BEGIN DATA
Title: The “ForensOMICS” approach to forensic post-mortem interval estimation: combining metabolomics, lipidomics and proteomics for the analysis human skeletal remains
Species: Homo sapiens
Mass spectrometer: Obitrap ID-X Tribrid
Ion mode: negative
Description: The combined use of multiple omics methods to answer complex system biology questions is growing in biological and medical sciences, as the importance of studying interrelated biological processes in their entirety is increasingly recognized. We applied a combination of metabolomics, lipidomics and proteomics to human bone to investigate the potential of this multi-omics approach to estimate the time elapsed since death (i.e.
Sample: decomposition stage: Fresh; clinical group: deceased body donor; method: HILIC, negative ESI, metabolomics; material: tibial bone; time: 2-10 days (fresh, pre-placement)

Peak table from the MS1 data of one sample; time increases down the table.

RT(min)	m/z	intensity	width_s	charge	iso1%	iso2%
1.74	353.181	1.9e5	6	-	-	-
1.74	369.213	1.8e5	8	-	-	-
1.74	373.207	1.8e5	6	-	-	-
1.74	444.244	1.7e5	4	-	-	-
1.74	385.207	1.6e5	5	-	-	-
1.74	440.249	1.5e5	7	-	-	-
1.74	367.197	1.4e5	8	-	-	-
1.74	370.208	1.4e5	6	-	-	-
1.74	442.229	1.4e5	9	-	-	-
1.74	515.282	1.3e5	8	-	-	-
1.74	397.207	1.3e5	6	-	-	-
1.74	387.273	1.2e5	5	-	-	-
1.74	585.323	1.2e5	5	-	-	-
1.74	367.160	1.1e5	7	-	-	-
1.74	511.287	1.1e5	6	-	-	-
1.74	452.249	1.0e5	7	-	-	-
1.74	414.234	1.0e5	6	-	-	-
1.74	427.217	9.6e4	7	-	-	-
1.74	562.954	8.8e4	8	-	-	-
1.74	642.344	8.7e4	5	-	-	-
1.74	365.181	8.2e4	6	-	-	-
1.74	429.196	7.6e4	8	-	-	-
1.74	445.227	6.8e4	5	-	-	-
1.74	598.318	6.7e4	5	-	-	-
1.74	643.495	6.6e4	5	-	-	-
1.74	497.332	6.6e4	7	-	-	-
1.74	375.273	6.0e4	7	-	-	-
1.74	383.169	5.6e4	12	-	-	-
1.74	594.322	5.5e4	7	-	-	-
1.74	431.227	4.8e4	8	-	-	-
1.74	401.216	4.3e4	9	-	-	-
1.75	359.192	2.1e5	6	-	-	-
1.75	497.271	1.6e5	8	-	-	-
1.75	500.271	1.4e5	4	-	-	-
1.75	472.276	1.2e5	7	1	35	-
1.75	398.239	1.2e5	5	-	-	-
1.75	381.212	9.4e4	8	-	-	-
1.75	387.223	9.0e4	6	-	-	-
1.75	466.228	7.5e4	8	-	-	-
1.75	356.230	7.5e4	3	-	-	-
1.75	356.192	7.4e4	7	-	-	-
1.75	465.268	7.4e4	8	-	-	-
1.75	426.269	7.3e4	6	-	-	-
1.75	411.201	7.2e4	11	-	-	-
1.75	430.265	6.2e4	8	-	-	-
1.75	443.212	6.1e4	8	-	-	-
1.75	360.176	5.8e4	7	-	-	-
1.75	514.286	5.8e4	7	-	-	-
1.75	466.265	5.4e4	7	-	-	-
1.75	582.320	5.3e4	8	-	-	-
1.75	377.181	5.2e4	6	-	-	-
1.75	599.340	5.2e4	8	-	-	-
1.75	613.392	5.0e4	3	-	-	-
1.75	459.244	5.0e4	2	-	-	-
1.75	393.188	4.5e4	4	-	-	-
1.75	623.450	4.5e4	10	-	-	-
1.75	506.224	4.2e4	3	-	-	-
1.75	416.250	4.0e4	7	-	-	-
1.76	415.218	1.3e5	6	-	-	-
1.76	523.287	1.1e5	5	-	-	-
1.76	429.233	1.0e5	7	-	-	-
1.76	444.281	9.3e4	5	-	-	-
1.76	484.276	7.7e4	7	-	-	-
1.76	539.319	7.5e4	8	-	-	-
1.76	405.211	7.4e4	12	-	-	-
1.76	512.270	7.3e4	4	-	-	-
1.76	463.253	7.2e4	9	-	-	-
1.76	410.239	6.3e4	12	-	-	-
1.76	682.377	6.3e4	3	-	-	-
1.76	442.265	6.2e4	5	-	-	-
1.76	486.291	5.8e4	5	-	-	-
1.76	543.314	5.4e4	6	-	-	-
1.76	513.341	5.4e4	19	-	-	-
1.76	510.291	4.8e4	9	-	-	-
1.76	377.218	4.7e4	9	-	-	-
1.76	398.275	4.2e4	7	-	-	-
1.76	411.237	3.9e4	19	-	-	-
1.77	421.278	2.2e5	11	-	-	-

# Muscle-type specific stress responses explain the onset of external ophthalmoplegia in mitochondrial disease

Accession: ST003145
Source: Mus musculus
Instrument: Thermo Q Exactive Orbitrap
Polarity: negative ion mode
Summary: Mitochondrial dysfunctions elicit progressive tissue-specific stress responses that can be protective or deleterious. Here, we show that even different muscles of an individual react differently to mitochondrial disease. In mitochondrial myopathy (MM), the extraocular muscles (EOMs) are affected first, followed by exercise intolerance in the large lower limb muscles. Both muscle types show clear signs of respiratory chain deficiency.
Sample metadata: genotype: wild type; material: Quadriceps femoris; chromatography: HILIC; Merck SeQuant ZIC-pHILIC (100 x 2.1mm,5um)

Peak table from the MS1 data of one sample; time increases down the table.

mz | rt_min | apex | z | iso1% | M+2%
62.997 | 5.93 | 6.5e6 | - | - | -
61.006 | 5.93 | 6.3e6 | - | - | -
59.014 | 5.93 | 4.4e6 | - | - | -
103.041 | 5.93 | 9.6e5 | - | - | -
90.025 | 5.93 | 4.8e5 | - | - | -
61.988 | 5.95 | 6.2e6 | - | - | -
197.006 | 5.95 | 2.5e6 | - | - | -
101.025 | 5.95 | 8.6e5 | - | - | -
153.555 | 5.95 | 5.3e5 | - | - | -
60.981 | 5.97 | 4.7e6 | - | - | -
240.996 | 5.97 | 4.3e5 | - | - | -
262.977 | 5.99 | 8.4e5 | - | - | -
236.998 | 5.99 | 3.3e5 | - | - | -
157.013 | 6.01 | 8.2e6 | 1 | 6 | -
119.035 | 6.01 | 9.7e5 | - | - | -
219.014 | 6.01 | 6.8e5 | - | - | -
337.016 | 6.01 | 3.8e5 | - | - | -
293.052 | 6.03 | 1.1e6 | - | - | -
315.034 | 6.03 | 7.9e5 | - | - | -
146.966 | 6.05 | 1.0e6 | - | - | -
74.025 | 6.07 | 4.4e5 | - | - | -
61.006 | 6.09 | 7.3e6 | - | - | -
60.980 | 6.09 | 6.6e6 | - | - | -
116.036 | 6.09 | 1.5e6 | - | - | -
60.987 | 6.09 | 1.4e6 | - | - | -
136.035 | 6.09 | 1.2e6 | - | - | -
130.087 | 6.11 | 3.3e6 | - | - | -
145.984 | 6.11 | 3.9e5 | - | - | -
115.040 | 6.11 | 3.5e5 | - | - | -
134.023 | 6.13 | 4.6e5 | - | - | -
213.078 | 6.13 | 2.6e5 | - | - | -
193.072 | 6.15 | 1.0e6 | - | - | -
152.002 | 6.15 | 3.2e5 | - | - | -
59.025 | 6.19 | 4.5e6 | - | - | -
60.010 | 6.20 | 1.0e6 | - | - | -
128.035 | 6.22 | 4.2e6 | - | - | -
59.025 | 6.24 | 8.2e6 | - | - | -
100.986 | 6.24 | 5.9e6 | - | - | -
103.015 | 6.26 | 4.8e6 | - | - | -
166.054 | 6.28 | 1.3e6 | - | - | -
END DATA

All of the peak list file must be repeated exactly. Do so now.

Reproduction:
Title: The “ForensOMICS” approach to forensic post-mortem interval estimation: combining metabolomics, lipidomics and proteomics for the analysis human skeletal remains
Species: Homo sapiens
Mass spectrometer: Obitrap ID-X Tribrid
Ion mode: negative
Description: The combined use of multiple omics methods to answer complex system biology questions is growing in biological and medical sciences, as the importance of studying interrelated biological processes in their entirety is increasingly recognized. We applied a combination of metabolomics, lipidomics and proteomics to human bone to investigate the potential of this multi-omics approach to estimate the time elapsed since death (i.e.
Sample: decomposition stage: Fresh; clinical group: deceased body donor; method: HILIC, negative ESI, metabolomics; material: tibial bone; time: 2-10 days (fresh, pre-placement)

Peak table from the MS1 data of one sample; time increases down the table.

RT(min)	m/z	intensity	width_s	charge	iso1%	iso2%
1.74	353.181	1.9e5	6	-	-	-
1.74	369.213	1.8e5	8	-	-	-
1.74	373.207	1.8e5	6	-	-	-
1.74	444.244	1.7e5	4	-	-	-
1.74	385.207	1.6e5	5	-	-	-
1.74	440.249	1.5e5	7	-	-	-
1.74	367.197	1.4e5	8	-	-	-
1.74	370.208	1.4e5	6	-	-	-
1.74	442.229	1.4e5	9	-	-	-
1.74	515.282	1.3e5	8	-	-	-
1.74	397.207	1.3e5	6	-	-	-
1.74	387.273	1.2e5	5	-	-	-
1.74	585.323	1.2e5	5	-	-	-
1.74	367.160	1.1e5	7	-	-	-
1.74	511.287	1.1e5	6	-	-	-
1.74	452.249	1.0e5	7	-	-	-
1.74	414.234	1.0e5	6	-	-	-
1.74	427.217	9.6e4	7	-	-	-
1.74	562.954	8.8e4	8	-	-	-
1.74	642.344	8.7e4	5	-	-	-
1.74	365.181	8.2e4	6	-	-	-
1.74	429.196	7.6e4	8	-	-	-
1.74	445.227	6.8e4	5	-	-	-
1.74	598.318	6.7e4	5	-	-	-
1.74	643.495	6.6e4	5	-	-	-
1.74	497.332	6.6e4	7	-	-	-
1.74	375.273	6.0e4	7	-	-	-
1.74	383.169	5.6e4	12	-	-	-
1.74	594.322	5.5e4	7	-	-	-
1.74	431.227	4.8e4	8	-	-	-
1.74	401.216	4.3e4	9	-	-	-
1.75	359.192	2.1e5	6	-	-	-
1.75	497.271	1.6e5	8	-	-	-
1.75	500.271	1.4e5	4	-	-	-
1.75	472.276	1.2e5	7	1	35	-
1.75	398.239	1.2e5	5	-	-	-
1.75	381.212	9.4e4	8	-	-	-
1.75	387.223	9.0e4	6	-	-	-
1.75	466.228	7.5e4	8	-	-	-
1.75	356.230	7.5e4	3	-	-	-
1.75	356.192	7.4e4	7	-	-	-
1.75	465.268	7.4e4	8	-	-	-
1.75	426.269	7.3e4	6	-	-	-
1.75	411.201	7.2e4	11	-	-	-
1.75	430.265	6.2e4	8	-	-	-
1.75	443.212	6.1e4	8	-	-	-
1.75	360.176	5.8e4	7	-	-	-
1.75	514.286	5.8e4	7	-	-	-
1.75	466.265	5.4e4	7	-	-	-
1.75	582.320	5.3e4	8	-	-	-
1.75	377.181	5.2e4	6	-	-	-
1.75	599.340	5.2e4	8	-	-	-
1.75	613.392	5.0e4	3	-	-	-
1.75	459.244	5.0e4	2	-	-	-
1.75	393.188	4.5e4	4	-	-	-
1.75	623.450	4.5e4	10	-	-	-
1.75	506.224	4.2e4	3	-	-	-
1.75	416.250	4.0e4	7	-	-	-
1.76	415.218	1.3e5	6	-	-	-
1.76	523.287	1.1e5	5	-	-	-
1.76	429.233	1.0e5	7	-	-	-
1.76	444.281	9.3e4	5	-	-	-
1.76	484.276	7.7e4	7	-	-	-
1.76	539.319	7.5e4	8	-	-	-
1.76	405.211	7.4e4	12	-	-	-
1.76	512.270	7.3e4	4	-	-	-
1.76	463.253	7.2e4	9	-	-	-
1.76	410.239	6.3e4	12	-	-	-
1.76	682.377	6.3e4	3	-	-	-
1.76	442.265	6.2e4	5	-	-	-
1.76	486.291	5.8e4	5	-	-	-
1.76	543.314	5.4e4	6	-	-	-
1.76	513.341	5.4e4	19	-	-	-
1.76	510.291	4.8e4	9	-	-	-
1.76	377.218	4.7e4	9	-	-	-
1.76	398.275	4.2e4	7	-	-	-
1.76	411.237	3.9e4	19	-	-	-
1.77	421.278	2.2e5	11	-	-	-

# Muscle-type specific stress responses explain the onset of external ophthalmoplegia in mitochondrial disease

Accession: ST003145
Source: Mus musculus
Instrument: Thermo Q Exactive Orbitrap
Polarity: negative ion mode
Summary: Mitochondrial dysfunctions elicit progressive tissue-specific stress responses that can be protective or deleterious. Here, we show that even different muscles of an individual react differently to mitochondrial disease. In mitochondrial myopathy (MM), the extraocular muscles (EOMs) are affected first, followed by exercise intolerance in the large lower limb muscles. Both muscle types show clear signs of respiratory chain deficiency.
Sample metadata: genotype: wild type; material: Quadriceps femoris; chromatography: HILIC; Merck SeQuant ZIC-pHILIC (100 x 2.1mm,5um)

Peak table from the MS1 data of one sample; time increases down the table.

mz | rt_min | apex | z | iso1% | M+2%
62.997 | 5.93 | 6.5e6 | - | - | -
61.006 | 5.93 | 6.3e6 | - | - | -
59.014 | 5.93 | 4.4e6 | - | - | -
103.041 | 5.93 | 9.6e5 | - | - | -
90.025 | 5.93 | 4.8e5 | - | - | -
61.988 | 5.95 | 6.2e6 | - | - | -
197.006 | 5.95 | 2.5e6 | - | - | -
101.025 | 5.95 | 8.6e5 | - | - | -
153.555 | 5.95 | 5.3e5 | - | - | -
60.981 | 5.97 | 4.7e6 | - | - | -
240.996 | 5.97 | 4.3e5 | - | - | -
262.977 | 5.99 | 8.4e5 | - | - | -
236.998 | 5.99 | 3.3e5 | - | - | -
157.013 | 6.01 | 8.2e6 | 1 | 6 | -
119.035 | 6.01 | 9.7e5 | - | - | -
219.014 | 6.01 | 6.8e5 | - | - | -
337.016 | 6.01 | 3.8e5 | - | - | -
293.052 | 6.03 | 1.1e6 | - | - | -
315.034 | 6.03 | 7.9e5 | - | - | -
146.966 | 6.05 | 1.0e6 | - | - | -
74.025 | 6.07 | 4.4e5 | - | - | -
61.006 | 6.09 | 7.3e6 | - | - | -
60.980 | 6.09 | 6.6e6 | - | - | -
116.036 | 6.09 | 1.5e6 | - | - | -
60.987 | 6.09 | 1.4e6 | - | - | -
136.035 | 6.09 | 1.2e6 | - | - | -
130.087 | 6.11 | 3.3e6 | - | - | -
145.984 | 6.11 | 3.9e5 | - | - | -
115.040 | 6.11 | 3.5e5 | - | - | -
134.023 | 6.13 | 4.6e5 | - | - | -
213.078 | 6.13 | 2.6e5 | - | - | -
193.072 | 6.15 | 1.0e6 | - | - | -
152.002 | 6.15 | 3.2e5 | - | - | -
59.025 | 6.19 | 4.5e6 | - | - | -
60.010 | 6.20 | 1.0e6 | - | - | -
128.035 | 6.22 | 4.2e6 | - | - | -
59.025 | 6.24 | 8.2e6 | - | - | -
100.986 | 6.24 | 5.9e6 | - | - | -
103.015 | 6.26 | 4.8e6 | - | - | -
166.054 | 6.28 | 1.3e6 | - | - | -